May 23, 2011

Poem of Questions

How strong is the beauty that calls to you?
Does anybody hold it always as a guide–or
is it the search that is required of us? Is there

rest in beauty? Or does the best of what we may
know require battering waves? Times we have loved
brought to ruin, and new times asking: How will I

rise to take my punishment, so that love
will again name itself the only path?
We turn to the dark for an end;

we walk out of it by knowing we have loved.

comments

  1. Deron Bauman on May 23rd, 2011 at 11:52 pm

    Sharon Olds, The Winter After Your Death

    The long bands of mellow light
    across the snow
    narrowly.
    The sun closes her gold fan
    and nothing is left but black and white –
    the quick steam of my breath, the dead
    accurate shapes of the weeds, still, as if
    pressed in an album.
    Deep in my body my green heart
    turns, and thinks of you. Deep in the
    pond, under the thick trap
    door of ice, the water moves,
    the carp hangs like a sun, its scarlet
    heart visible in its side.

  2. Daryl Scroggins on May 23rd, 2011 at 11:56 pm

    Yes, this is splendid. Mine violates Pound’s injunction to “go in fear of abstractions.” I wanted to be concrete but–no footing. Only bourbon at the moment.

  3. Deron Bauman on May 24th, 2011 at 12:01 am

    Cooper Esteban, Lost Song

    I walk with not you
    beside me: this is
    a stamina I
    did not know I had.

  4. Deron Bauman on May 24th, 2011 at 12:02 am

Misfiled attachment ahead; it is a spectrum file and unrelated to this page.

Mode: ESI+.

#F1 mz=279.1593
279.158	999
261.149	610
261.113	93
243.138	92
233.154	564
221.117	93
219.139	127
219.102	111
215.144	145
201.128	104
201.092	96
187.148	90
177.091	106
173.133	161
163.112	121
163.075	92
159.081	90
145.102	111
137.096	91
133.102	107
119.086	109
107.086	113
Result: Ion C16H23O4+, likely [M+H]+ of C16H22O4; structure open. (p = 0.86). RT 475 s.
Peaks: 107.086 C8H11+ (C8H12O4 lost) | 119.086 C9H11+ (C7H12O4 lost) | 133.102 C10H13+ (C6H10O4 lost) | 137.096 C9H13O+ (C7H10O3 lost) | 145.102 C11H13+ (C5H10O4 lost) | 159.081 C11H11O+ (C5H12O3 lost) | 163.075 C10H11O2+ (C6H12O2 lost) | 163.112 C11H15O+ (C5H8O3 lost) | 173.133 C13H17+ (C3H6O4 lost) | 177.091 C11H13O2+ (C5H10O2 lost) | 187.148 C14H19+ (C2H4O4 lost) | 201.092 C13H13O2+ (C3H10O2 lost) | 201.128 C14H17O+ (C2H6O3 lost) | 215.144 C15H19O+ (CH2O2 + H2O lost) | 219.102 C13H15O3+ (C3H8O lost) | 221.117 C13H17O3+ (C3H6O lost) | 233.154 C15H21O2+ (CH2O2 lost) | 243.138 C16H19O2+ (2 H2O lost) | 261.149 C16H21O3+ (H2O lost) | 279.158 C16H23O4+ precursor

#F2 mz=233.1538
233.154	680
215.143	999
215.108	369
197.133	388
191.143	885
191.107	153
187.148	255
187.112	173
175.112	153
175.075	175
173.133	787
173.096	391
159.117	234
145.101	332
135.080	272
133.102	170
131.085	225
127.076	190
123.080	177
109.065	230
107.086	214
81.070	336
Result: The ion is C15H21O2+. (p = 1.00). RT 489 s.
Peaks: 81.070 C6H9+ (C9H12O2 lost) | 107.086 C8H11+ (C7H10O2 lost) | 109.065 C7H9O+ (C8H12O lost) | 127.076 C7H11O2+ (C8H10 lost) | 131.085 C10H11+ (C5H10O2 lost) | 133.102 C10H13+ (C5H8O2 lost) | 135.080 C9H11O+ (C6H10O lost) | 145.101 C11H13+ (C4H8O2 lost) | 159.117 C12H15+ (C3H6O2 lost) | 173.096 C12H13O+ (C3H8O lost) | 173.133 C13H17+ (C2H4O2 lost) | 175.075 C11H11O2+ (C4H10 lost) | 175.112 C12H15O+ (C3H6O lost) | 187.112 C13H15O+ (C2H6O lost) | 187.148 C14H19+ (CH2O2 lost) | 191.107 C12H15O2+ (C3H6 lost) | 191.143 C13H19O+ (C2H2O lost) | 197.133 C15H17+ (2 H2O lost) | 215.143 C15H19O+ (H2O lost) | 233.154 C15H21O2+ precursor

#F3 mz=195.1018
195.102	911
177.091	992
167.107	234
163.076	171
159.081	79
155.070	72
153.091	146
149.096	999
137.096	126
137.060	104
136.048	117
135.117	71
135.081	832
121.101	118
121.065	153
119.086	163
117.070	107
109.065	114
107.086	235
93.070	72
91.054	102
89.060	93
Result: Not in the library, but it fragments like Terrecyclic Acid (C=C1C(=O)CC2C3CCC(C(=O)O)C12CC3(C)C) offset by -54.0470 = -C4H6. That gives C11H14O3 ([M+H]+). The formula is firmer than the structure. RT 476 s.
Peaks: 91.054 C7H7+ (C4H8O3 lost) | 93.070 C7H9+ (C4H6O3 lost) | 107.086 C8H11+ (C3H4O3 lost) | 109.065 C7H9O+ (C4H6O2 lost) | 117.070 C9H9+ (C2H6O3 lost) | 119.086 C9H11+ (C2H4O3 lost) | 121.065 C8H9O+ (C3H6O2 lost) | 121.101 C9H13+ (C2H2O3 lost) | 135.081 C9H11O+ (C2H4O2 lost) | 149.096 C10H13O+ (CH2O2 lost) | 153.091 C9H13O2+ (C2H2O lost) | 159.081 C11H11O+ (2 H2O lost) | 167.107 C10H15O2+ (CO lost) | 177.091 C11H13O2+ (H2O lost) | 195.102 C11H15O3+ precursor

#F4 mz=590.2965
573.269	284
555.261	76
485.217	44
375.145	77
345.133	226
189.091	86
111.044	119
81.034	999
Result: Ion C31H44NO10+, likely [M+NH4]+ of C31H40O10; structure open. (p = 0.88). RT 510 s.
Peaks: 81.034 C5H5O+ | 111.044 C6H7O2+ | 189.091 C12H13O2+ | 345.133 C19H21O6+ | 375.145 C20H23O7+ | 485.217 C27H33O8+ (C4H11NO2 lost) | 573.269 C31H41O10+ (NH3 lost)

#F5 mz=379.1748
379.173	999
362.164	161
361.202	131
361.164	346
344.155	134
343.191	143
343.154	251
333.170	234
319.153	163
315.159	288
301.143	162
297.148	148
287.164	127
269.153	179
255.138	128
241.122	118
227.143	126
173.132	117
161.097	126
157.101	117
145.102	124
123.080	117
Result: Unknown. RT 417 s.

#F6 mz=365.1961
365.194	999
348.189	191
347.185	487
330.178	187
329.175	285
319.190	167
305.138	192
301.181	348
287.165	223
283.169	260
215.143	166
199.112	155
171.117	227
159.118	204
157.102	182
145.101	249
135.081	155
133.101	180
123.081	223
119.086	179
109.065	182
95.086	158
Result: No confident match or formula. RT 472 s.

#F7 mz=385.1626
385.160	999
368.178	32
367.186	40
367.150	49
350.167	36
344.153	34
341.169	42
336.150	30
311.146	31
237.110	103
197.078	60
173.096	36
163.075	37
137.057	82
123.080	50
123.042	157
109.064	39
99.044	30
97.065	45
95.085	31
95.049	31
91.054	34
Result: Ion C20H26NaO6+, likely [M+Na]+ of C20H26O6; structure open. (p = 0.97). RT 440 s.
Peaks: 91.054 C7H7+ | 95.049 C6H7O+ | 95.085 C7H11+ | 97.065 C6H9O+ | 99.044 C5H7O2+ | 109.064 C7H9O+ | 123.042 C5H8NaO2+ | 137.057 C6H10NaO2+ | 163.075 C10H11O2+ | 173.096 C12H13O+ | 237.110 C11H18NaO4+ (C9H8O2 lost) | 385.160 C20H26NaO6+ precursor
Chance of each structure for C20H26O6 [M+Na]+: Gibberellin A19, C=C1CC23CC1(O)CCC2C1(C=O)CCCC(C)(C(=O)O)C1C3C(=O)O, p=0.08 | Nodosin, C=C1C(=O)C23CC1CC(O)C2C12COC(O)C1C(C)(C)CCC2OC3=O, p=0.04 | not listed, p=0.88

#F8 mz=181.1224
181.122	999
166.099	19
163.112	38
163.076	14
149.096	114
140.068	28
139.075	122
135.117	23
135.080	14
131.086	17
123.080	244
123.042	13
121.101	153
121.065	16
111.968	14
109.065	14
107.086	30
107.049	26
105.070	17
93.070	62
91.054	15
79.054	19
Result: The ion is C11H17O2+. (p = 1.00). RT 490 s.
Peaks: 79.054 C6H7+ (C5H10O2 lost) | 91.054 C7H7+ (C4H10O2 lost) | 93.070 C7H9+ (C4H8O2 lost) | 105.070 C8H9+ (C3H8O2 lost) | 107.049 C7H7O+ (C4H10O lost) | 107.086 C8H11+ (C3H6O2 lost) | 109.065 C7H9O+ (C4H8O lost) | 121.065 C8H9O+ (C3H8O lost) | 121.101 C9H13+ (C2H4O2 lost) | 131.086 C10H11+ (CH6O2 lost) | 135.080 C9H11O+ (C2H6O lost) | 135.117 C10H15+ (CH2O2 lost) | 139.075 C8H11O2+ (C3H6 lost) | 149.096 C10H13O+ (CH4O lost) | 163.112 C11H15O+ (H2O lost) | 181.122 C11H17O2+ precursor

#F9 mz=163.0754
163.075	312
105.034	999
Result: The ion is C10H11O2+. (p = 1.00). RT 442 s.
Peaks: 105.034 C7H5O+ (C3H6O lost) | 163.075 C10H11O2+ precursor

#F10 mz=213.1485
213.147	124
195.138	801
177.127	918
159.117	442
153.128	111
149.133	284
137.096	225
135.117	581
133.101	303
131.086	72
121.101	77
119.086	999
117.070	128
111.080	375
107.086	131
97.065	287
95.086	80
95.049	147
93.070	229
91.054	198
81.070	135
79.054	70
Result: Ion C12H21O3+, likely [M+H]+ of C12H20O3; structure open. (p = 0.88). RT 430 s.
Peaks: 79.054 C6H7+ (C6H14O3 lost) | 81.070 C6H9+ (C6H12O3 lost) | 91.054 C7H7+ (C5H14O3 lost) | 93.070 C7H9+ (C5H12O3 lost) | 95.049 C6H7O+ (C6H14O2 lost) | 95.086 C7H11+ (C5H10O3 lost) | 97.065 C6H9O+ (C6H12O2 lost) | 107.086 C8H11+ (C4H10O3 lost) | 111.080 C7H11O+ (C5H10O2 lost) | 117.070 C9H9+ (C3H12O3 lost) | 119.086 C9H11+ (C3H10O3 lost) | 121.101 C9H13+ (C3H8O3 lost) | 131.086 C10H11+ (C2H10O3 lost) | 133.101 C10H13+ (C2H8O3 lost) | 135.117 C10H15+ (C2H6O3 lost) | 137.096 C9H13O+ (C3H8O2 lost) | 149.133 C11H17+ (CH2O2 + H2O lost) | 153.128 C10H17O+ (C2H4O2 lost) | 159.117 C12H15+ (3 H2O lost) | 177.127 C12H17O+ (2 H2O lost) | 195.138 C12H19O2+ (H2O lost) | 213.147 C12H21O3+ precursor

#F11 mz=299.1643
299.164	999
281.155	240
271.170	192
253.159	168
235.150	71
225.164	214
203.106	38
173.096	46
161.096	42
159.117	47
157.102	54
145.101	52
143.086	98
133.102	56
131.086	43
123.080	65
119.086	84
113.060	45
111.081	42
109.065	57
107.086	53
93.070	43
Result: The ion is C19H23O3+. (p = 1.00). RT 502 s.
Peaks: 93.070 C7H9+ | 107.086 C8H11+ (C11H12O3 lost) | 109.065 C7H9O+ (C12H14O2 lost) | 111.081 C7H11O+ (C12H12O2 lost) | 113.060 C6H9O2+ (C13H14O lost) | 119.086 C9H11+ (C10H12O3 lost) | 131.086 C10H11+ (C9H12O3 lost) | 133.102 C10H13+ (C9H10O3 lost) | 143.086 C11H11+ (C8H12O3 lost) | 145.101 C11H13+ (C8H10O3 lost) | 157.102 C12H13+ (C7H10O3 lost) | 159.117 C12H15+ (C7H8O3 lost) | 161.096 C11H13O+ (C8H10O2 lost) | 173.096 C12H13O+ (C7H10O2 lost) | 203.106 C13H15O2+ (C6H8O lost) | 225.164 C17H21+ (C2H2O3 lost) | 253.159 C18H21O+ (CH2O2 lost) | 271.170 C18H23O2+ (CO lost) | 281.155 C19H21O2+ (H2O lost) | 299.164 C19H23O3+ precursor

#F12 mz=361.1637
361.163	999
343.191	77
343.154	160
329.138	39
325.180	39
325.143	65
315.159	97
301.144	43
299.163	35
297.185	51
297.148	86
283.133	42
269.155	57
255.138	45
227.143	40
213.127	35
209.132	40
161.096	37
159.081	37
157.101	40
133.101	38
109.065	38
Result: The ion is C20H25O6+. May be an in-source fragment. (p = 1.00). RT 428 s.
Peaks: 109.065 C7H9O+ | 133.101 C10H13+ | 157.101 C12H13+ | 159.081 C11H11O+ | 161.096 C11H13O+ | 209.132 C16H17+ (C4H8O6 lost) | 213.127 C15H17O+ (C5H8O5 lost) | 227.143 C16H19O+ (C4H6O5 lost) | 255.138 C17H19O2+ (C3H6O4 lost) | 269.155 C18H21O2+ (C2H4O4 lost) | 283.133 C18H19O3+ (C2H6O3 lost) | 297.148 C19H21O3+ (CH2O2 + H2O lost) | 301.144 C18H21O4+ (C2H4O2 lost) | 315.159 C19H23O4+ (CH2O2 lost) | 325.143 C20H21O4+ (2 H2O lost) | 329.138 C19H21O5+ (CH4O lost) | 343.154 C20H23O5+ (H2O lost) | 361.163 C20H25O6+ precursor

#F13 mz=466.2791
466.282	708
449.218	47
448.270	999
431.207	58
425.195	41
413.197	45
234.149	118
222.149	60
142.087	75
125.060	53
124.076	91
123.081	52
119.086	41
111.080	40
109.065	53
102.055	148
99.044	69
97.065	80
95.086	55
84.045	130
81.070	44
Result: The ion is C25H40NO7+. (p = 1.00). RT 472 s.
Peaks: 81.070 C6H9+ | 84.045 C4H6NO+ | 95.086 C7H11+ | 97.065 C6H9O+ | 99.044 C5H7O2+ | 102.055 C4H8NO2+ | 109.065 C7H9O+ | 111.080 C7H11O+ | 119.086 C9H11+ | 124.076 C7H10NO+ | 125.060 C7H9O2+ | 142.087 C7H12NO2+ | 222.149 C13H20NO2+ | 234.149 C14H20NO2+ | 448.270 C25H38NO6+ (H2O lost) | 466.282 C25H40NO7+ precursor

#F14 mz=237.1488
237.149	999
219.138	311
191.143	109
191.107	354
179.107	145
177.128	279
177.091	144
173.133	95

Louise Gluck, Messengers

    You have only to wait, they will find you.
    The geese flying low over the marsh,
    glittering in black water.
    They find you.

    And the deer—
    how beautiful they are,
    as though their bodies did not impede them.
    Slowly they drift into the open
    through bronze panels of sunlight.

    Why would they stand so still
    if they were not waiting?
    Almost motionless, until their cages rust,
    the shrubs shiver in the wind,
    squat and leafless.

    You have only to let it happen:
    that cry—release, release—like the moon
    wrenched out of earth and rising
    full in its circle of arrows

    until they come before you
    like dead things, saddled with flesh,
    and you above them, wounded and dominant.

  5. Deron Bauman on May 24th, 2011 at 12:10 am

    And the epitome.

  6. Daryl Scroggins on May 24th, 2011 at 12:17 am

    Yes, Cindy reads “the River Merchant’s Wife” very well, as you know.

    Okay, here’s my second poem of questions:

    What found my hand there, in
    the cistern with yours–reaching
    for the same lost ring?

    And what sort of fish was it
    that brought its neon windows by
    more quickly than mouths

    move when disclaiming intent?
    The plash abolished faces that
    reformed, anew, and then there was

    no thought of what reaching sought.

  7. Rick Neece on May 24th, 2011 at 9:33 pm

    For the record, I love this interchange between Deron and Daryl. For those who haven’t, to sit in space with them together or apart. I just sat listening. Beautiful.